When you get right down to it the Olympics are, as we have said before, about people. People from all corners of the world coming together, people discovering their limits and abilities, people overcoming obstacles to achieve goals. There have been examples of all of these in the first week of the 2010 Olympics.
Two of the best illustrations for Canadians have been gold medallists Alexandre Bilodeau and Maëlle Ricker. Bilodeau's story has by now become familiar to most. At an early age it was decided Alexandre would switch from hockey to skiing so that his brother, who has cerebral palsy, could participate with the rest of the family. That decision paid off years ago, as the brothers have continued to love and support one another. Alexandre's victory Sunday in the moguls competition, the first Olympic gold medal won by a Canadian athlete on Canadian soil, was just the final confirmation.
On Tuesday Ricker won the gold medal in women's snowboardcross. Her performance may be counted as the second gold medal won by a Canadian in these Olympics, or the first won by a Canadian woman competing in Canada, but it too was the culmination of years of perseverance. Maëlle means "ambitious" according to one etymological reference. The 31-year-old Squamish resident set her sights on an Olympic gold medal years ago. At one time it was going to be in track and field. Later it was going to be in soccer. Eventually she decided it would be in snowboarding.
The 2010 Olympics could have been Ricker's fourth Games, but one of the many knee injuries she has overcome kept her out of the 2002 Olympics in Salt Lake. Four years ago in Torino, she was fastest in qualifying for the snowboardcross and then proceeded to handily win every elimination round. In the final, however, she flew off a bump and was knocked unconscious. She had to be taken off the hill by helicopter.
There was some doubt whether she would even qualify for Tuesday's snowboardcross. She failed to meet the standard in her first run and the weather threatened to wipe out the second qualification run. But the fog cleared, the sun came out and Ricker took advantage of the opportunity.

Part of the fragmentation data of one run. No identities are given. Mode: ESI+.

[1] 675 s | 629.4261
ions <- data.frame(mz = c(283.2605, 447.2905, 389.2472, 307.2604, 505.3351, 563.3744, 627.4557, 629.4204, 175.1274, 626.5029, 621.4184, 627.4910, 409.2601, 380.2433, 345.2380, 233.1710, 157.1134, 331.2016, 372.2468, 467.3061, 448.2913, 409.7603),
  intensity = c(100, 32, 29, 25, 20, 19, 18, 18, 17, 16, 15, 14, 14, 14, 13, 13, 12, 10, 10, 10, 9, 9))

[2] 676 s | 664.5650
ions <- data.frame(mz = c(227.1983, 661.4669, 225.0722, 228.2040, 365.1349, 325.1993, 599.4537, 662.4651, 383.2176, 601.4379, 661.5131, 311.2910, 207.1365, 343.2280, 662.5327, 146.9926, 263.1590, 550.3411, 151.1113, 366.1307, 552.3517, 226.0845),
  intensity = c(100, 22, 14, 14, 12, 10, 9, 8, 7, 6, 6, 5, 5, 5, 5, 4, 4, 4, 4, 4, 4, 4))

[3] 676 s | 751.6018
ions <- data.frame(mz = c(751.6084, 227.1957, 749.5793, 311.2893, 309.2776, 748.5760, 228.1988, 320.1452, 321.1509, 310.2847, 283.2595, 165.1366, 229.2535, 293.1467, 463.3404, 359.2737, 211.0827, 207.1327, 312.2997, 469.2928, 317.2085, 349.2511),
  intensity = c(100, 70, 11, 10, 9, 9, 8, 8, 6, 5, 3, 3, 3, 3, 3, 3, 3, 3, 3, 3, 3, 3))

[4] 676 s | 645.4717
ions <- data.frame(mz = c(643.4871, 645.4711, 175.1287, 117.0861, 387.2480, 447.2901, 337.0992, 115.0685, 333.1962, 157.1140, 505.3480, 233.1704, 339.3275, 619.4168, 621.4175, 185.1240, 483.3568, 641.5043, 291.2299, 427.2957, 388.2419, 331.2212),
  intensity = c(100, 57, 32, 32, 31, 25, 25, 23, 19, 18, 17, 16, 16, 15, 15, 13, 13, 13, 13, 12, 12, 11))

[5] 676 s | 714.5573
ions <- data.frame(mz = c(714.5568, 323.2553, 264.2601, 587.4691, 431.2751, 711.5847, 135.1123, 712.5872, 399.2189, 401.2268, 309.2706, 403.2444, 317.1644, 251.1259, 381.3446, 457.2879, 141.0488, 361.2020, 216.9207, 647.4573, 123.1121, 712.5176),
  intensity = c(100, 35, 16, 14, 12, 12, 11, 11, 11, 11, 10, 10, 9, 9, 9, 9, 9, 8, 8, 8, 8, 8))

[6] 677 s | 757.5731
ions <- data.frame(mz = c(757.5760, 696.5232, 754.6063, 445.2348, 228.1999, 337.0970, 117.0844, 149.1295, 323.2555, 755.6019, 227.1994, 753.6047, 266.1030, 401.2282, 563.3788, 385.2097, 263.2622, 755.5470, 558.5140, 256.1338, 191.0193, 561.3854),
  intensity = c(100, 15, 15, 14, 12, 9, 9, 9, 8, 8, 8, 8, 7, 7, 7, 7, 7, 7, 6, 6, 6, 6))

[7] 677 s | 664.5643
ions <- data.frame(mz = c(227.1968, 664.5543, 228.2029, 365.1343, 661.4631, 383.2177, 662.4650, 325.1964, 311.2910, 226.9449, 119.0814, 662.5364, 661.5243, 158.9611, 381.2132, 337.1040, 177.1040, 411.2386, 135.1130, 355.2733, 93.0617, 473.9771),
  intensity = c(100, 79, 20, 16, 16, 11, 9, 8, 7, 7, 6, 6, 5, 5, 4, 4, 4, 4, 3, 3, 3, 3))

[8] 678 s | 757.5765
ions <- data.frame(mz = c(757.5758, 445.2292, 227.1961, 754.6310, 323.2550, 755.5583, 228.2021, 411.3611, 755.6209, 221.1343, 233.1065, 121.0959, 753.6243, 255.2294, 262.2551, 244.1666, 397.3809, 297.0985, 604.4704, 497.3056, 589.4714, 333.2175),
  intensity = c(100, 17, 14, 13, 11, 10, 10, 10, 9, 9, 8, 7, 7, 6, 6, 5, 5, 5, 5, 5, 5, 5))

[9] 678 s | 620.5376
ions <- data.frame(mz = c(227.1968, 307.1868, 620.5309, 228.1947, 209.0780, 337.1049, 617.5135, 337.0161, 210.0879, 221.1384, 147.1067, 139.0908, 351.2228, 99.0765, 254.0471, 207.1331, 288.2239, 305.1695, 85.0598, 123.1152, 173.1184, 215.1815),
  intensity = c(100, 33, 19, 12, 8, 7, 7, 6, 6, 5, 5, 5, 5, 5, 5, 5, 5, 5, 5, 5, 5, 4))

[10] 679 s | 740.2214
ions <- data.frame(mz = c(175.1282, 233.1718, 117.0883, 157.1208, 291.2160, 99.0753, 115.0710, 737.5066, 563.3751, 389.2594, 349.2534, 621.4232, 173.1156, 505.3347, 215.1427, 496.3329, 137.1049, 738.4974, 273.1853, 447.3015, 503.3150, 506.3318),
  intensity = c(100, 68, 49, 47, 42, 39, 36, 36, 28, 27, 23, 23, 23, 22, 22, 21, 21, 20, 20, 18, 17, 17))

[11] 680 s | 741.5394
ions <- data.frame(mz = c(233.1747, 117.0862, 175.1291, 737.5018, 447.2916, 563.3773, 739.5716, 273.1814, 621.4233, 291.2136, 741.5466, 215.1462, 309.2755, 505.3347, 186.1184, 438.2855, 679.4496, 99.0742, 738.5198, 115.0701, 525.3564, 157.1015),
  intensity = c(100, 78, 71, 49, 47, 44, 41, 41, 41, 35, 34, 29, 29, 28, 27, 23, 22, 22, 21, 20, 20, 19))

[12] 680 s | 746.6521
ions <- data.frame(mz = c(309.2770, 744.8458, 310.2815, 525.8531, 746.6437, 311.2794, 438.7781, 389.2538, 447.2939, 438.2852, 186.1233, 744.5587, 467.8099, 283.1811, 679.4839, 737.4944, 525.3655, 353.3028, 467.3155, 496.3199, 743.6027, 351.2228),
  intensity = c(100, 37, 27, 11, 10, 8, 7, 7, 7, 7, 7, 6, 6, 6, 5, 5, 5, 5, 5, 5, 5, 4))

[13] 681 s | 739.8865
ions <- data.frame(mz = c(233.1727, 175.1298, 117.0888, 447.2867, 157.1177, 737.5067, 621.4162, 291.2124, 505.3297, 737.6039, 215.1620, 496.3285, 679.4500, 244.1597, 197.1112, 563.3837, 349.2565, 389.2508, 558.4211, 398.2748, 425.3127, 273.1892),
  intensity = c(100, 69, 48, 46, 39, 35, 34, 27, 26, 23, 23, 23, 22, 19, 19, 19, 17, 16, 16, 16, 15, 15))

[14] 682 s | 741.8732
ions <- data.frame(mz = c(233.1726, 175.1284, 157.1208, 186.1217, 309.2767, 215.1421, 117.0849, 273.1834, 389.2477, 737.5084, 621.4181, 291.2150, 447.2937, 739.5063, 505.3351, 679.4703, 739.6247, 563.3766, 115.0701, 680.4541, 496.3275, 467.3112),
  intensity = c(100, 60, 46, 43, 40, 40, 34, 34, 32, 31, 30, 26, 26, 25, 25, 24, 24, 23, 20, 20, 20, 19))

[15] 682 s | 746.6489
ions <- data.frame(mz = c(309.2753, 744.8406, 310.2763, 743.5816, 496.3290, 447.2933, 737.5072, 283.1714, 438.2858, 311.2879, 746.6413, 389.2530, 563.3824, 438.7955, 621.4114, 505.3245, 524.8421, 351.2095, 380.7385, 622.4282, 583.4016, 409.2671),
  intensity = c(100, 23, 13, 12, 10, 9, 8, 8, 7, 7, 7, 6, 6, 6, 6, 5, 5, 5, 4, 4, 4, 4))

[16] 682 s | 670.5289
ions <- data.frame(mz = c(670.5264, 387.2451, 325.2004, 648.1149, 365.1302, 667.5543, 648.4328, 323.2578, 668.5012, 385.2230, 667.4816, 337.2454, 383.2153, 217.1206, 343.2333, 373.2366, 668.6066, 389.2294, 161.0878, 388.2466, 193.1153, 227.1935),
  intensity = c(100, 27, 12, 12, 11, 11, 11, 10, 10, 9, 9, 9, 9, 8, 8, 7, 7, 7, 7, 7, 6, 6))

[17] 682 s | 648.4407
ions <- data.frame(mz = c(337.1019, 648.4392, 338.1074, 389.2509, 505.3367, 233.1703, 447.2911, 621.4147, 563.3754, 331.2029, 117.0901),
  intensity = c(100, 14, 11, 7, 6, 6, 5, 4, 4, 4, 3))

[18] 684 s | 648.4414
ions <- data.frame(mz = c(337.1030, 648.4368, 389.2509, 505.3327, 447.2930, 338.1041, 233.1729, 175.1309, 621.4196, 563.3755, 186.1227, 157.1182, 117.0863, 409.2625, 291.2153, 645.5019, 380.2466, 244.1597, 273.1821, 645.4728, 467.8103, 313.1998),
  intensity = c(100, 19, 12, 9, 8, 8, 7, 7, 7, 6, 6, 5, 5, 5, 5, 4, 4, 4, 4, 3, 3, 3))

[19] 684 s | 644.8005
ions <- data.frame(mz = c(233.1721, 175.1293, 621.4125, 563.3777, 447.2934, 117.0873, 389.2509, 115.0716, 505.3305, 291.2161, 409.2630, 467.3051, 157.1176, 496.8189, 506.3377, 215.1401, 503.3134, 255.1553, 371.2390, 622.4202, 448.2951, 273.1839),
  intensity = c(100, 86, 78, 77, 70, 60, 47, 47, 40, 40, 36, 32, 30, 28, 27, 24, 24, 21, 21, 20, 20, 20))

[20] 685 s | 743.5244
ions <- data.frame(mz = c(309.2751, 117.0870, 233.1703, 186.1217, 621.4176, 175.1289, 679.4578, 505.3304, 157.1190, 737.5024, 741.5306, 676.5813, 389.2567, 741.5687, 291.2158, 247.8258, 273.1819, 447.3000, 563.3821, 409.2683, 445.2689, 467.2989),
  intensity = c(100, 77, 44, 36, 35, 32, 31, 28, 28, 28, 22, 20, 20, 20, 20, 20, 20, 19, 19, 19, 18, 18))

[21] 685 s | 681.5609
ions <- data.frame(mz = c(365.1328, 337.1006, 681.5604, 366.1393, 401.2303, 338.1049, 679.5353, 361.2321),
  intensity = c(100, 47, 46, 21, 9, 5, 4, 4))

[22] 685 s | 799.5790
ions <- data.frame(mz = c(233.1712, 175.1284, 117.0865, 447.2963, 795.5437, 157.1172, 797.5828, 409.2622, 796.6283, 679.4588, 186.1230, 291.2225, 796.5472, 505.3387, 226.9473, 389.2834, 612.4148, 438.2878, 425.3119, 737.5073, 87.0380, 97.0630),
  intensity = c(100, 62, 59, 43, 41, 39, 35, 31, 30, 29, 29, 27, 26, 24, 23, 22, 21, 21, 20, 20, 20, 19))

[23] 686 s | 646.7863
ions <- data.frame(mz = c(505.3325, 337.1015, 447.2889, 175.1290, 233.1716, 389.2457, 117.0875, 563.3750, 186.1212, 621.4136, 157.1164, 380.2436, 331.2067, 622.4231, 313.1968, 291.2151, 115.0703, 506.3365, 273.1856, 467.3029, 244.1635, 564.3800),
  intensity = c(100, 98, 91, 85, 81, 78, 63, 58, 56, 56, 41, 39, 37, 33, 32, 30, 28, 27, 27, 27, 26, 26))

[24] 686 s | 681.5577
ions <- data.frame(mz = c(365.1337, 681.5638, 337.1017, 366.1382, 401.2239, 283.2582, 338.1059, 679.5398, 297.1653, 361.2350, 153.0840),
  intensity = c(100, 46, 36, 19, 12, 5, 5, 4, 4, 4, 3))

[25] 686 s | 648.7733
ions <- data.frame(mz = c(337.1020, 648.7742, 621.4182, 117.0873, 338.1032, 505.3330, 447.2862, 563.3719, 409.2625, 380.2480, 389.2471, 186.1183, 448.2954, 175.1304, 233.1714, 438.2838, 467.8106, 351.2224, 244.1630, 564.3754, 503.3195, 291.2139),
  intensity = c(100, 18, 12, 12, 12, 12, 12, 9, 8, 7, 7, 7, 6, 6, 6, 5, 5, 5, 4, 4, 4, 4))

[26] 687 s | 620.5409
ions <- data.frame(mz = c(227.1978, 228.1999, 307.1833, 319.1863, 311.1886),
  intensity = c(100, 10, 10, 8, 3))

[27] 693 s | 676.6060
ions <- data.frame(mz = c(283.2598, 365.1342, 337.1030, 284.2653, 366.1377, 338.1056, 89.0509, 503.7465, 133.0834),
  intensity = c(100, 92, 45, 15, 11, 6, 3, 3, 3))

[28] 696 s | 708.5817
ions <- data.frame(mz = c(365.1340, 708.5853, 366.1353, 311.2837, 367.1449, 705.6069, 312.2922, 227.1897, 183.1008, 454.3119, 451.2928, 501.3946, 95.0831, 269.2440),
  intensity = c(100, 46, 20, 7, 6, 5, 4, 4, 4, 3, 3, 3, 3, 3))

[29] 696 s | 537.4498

Stories about gold medals understandably grab the headlines, but there are many other stories within these Games. The tragic death of Georgian luge athlete Nodar Kumaritashvili is one that cannot be forgotten.
In the nearly seven years of prepartion since the 2010 Olympics were awarded to Vancouver and Whistler, little had gone wrong. Olympic facilities were built on time and mostly on budget, there were no scandals, CEO John Furlong won praise for his guidance of the organizing committee from start to finish and even the torch relay met its purpose in helping to unify the country behind the 2010 Olympics. But that streak changed horribly Friday morning with Kumaritashvili's death.
There has been all kinds of finger pointing and opinions aired about the speed and safety of the Whistler Sliding Centre track. The luge federation's 24-hour investigation of the accident and subsequent decisions to alter the track have also come under scrutiny.
The story that needs to be remembered is Kumaritashvili's. There was no mention of the 21-year-old Georgian at Sunday's men's luge finals. The only sign that anything was different was the additional paneling now in place where Kumaritashvili went off track.
Some passage of time is needed before deciding how best to honour Kumaritashvili, but Whistler needs to remember him. The medals plaza will be rebuilt following the Olympics and there have been suggestions that the medal winners be remembered in a wall or some other element of the final design. Kumaritashvili should be remembered there too.
The medals plaza is the apogee for many of the stories of the 2010 Olympics. To see the presentation of medals first hand, as opposed to on television, is an opportunity to look into the eyes of an individual who has persevered, overcome many difficulties to focus their efforts on one moment. The medal winners aren't the only ones who do this, but seeing their success in achieving their goals can inspire all of us.
There will be many more moments, people and stories from the 2010 Olympics worth remembering. And there are people and stories we should never forget.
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